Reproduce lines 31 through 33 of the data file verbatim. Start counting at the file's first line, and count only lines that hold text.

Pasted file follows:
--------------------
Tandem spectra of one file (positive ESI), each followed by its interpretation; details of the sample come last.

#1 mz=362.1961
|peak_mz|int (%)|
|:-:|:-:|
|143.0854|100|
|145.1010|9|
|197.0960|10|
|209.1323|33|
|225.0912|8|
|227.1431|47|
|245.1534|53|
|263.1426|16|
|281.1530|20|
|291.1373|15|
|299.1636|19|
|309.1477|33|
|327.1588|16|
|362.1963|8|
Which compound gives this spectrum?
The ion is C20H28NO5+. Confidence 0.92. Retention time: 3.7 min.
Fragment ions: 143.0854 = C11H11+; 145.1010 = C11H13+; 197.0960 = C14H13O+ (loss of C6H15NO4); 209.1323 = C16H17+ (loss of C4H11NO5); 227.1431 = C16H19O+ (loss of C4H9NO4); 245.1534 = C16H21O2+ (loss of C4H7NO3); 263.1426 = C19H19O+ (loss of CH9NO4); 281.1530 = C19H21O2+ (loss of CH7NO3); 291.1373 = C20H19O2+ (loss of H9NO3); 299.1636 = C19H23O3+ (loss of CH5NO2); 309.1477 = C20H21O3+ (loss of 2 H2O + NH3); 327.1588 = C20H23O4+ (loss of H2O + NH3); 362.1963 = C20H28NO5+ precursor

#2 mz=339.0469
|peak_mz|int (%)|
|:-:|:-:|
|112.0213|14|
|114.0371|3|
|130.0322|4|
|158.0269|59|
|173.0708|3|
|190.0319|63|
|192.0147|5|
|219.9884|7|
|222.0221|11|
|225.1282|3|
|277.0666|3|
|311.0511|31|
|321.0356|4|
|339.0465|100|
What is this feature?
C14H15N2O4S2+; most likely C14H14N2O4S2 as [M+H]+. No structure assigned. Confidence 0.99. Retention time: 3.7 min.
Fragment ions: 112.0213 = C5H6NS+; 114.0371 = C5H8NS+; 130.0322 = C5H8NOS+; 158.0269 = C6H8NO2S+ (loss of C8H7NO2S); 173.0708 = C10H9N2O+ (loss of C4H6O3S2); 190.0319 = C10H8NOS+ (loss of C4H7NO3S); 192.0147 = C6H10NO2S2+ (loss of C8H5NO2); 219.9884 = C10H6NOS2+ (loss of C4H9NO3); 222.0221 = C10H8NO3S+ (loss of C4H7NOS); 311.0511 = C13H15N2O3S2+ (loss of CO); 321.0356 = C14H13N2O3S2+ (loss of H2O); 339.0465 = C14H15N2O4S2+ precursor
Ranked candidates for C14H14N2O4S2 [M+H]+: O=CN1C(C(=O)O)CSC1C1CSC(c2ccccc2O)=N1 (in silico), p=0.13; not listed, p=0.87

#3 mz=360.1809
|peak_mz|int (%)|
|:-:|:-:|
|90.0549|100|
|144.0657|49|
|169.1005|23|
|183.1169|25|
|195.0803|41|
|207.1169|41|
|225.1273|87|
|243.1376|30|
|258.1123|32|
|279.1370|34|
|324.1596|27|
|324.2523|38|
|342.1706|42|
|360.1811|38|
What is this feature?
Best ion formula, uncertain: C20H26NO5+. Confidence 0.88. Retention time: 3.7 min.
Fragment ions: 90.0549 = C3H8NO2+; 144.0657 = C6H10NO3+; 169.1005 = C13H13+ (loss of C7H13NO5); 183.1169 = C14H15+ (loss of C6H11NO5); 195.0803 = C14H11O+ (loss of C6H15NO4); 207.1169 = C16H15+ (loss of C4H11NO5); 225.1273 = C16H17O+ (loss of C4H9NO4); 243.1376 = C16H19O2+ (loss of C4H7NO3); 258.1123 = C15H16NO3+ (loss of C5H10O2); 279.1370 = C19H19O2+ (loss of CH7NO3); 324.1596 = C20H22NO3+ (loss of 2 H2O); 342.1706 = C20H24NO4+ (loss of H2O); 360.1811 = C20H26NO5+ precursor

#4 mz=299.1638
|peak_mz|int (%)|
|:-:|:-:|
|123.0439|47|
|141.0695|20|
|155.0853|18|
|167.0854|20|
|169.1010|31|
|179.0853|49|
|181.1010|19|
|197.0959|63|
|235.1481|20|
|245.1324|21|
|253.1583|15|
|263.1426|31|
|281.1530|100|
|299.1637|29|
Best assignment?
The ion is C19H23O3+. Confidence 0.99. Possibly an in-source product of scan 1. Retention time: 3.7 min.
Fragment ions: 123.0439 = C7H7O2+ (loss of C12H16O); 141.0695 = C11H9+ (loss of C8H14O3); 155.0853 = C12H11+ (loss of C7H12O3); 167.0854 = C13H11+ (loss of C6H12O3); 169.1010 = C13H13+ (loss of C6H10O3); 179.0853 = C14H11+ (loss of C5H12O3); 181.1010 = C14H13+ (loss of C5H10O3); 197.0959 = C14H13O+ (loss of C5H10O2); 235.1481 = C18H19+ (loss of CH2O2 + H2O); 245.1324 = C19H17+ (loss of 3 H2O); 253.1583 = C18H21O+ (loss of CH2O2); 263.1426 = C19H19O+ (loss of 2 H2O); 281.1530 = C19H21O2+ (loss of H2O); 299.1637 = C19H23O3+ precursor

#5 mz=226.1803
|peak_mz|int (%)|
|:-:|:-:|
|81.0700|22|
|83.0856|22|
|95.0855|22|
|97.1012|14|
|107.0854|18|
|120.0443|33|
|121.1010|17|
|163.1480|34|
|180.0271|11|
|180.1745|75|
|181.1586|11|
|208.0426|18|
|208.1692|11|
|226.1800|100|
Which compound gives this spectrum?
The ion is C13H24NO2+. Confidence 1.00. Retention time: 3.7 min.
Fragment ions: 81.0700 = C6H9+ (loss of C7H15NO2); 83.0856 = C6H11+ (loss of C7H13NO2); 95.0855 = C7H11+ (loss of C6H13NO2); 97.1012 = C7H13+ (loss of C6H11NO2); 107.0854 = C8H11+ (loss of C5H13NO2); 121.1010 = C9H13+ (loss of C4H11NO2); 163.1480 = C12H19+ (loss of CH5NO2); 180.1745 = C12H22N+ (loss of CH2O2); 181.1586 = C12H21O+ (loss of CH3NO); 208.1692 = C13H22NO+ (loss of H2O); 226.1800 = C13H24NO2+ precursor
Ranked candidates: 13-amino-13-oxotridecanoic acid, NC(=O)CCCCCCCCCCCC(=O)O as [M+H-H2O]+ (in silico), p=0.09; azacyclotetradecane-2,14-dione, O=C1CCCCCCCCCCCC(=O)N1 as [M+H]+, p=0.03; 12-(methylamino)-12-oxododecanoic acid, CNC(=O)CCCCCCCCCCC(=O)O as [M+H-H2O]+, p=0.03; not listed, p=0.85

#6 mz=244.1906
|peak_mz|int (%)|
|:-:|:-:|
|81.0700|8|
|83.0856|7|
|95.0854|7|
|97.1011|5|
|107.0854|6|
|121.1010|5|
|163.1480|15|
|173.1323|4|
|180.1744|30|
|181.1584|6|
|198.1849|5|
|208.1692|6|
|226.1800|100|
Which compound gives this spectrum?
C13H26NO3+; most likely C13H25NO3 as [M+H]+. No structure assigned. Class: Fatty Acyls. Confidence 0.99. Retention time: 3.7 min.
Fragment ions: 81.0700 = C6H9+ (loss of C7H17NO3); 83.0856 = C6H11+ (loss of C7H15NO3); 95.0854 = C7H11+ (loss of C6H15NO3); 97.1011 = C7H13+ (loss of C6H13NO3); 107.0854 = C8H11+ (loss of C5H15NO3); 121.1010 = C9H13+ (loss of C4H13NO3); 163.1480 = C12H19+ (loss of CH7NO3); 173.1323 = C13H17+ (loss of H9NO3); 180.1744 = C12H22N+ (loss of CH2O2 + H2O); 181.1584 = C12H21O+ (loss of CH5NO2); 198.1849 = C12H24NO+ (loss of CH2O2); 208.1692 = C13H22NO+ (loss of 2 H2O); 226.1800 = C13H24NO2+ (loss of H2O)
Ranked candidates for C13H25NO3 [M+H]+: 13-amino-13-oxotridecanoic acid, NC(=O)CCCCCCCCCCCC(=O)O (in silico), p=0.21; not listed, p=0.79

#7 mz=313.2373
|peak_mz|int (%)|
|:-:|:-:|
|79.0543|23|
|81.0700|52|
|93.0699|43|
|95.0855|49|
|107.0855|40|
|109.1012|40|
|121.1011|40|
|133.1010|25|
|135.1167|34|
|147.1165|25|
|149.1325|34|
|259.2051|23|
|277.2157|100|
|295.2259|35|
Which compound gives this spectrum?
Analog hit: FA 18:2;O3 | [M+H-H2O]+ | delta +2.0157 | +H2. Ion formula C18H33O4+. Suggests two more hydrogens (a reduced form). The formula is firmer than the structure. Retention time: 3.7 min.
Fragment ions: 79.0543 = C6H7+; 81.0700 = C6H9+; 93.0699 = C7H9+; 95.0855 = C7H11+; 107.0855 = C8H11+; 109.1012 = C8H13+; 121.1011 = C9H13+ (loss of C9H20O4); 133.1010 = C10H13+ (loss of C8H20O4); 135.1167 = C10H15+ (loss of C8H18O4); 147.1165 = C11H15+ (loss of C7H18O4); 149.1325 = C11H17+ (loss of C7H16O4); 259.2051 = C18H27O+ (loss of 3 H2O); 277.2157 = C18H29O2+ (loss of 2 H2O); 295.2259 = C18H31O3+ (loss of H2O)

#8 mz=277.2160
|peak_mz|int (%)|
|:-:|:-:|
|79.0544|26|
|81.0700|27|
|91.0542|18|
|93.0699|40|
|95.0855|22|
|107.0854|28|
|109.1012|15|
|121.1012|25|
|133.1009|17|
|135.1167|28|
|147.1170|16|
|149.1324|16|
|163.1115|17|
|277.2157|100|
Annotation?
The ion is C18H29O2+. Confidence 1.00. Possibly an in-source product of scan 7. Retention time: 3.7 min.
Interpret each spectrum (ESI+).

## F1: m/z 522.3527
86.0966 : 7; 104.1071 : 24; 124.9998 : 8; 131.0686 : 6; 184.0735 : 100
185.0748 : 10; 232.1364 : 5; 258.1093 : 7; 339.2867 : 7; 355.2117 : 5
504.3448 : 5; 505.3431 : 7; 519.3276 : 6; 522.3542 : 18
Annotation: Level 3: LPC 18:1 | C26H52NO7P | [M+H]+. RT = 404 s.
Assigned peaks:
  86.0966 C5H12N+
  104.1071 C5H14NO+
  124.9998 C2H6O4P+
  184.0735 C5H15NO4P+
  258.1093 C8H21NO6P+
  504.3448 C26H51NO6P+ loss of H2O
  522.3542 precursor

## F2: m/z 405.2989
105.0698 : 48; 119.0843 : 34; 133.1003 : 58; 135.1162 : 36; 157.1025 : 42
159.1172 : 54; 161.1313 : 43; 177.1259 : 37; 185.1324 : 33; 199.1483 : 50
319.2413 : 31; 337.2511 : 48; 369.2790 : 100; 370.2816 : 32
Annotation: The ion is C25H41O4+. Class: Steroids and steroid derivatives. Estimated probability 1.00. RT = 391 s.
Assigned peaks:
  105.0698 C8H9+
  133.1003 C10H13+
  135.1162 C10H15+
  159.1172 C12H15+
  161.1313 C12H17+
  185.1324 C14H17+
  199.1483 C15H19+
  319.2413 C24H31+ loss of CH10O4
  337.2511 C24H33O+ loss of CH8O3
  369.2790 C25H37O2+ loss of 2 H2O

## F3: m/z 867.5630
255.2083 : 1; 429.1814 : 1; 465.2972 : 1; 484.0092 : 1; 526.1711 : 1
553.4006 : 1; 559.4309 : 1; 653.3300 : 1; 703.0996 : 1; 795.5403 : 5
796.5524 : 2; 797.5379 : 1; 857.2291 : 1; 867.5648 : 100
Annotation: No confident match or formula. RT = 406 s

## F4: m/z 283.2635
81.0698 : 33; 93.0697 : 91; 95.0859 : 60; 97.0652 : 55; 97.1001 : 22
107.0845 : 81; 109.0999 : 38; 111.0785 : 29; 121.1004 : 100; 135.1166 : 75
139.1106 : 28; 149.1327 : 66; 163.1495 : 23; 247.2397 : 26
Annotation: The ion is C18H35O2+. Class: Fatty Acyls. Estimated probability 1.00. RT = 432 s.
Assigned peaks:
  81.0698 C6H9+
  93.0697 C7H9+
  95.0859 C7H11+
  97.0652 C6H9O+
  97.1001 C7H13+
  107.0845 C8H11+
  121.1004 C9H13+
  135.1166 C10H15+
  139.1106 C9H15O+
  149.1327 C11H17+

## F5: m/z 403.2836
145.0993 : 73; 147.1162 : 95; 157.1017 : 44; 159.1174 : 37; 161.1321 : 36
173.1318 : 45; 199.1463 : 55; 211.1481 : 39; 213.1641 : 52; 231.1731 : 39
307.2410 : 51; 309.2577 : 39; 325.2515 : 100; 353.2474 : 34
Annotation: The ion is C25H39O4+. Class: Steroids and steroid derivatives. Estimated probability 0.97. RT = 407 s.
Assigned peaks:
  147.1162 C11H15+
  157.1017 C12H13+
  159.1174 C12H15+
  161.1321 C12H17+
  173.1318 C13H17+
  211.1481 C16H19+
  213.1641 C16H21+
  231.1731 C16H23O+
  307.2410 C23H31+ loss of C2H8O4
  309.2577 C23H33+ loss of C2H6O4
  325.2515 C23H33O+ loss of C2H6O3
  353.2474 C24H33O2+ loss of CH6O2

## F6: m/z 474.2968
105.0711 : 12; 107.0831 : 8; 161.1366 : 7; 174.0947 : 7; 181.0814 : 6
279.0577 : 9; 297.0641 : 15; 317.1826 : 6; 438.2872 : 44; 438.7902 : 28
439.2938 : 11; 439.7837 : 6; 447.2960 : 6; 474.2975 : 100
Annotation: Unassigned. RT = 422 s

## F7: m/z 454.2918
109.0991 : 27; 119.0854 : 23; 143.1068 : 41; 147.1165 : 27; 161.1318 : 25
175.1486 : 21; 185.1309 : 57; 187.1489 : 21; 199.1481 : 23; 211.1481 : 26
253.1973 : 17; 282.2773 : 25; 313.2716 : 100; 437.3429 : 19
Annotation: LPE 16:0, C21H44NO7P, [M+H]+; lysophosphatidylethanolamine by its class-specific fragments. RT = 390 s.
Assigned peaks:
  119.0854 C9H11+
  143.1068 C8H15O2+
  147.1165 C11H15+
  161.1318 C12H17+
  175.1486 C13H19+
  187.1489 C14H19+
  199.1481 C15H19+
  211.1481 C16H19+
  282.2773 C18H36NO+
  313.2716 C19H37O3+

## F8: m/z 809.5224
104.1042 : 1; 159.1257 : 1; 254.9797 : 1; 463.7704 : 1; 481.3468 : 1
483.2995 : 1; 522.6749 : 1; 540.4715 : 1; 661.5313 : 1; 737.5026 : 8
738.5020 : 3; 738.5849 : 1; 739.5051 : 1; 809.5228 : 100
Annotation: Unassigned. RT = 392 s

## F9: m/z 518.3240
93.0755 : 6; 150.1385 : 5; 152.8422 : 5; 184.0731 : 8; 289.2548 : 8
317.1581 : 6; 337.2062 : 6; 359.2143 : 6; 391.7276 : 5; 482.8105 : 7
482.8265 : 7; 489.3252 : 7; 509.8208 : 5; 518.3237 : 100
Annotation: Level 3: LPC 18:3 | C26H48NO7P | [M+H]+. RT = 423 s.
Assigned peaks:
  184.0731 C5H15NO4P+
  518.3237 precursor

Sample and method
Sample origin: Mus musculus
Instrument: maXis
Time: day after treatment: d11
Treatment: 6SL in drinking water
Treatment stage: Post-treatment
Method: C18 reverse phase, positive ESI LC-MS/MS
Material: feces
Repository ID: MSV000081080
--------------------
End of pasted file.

|192.0147|5|
|219.9884|7|
|222.0221|11|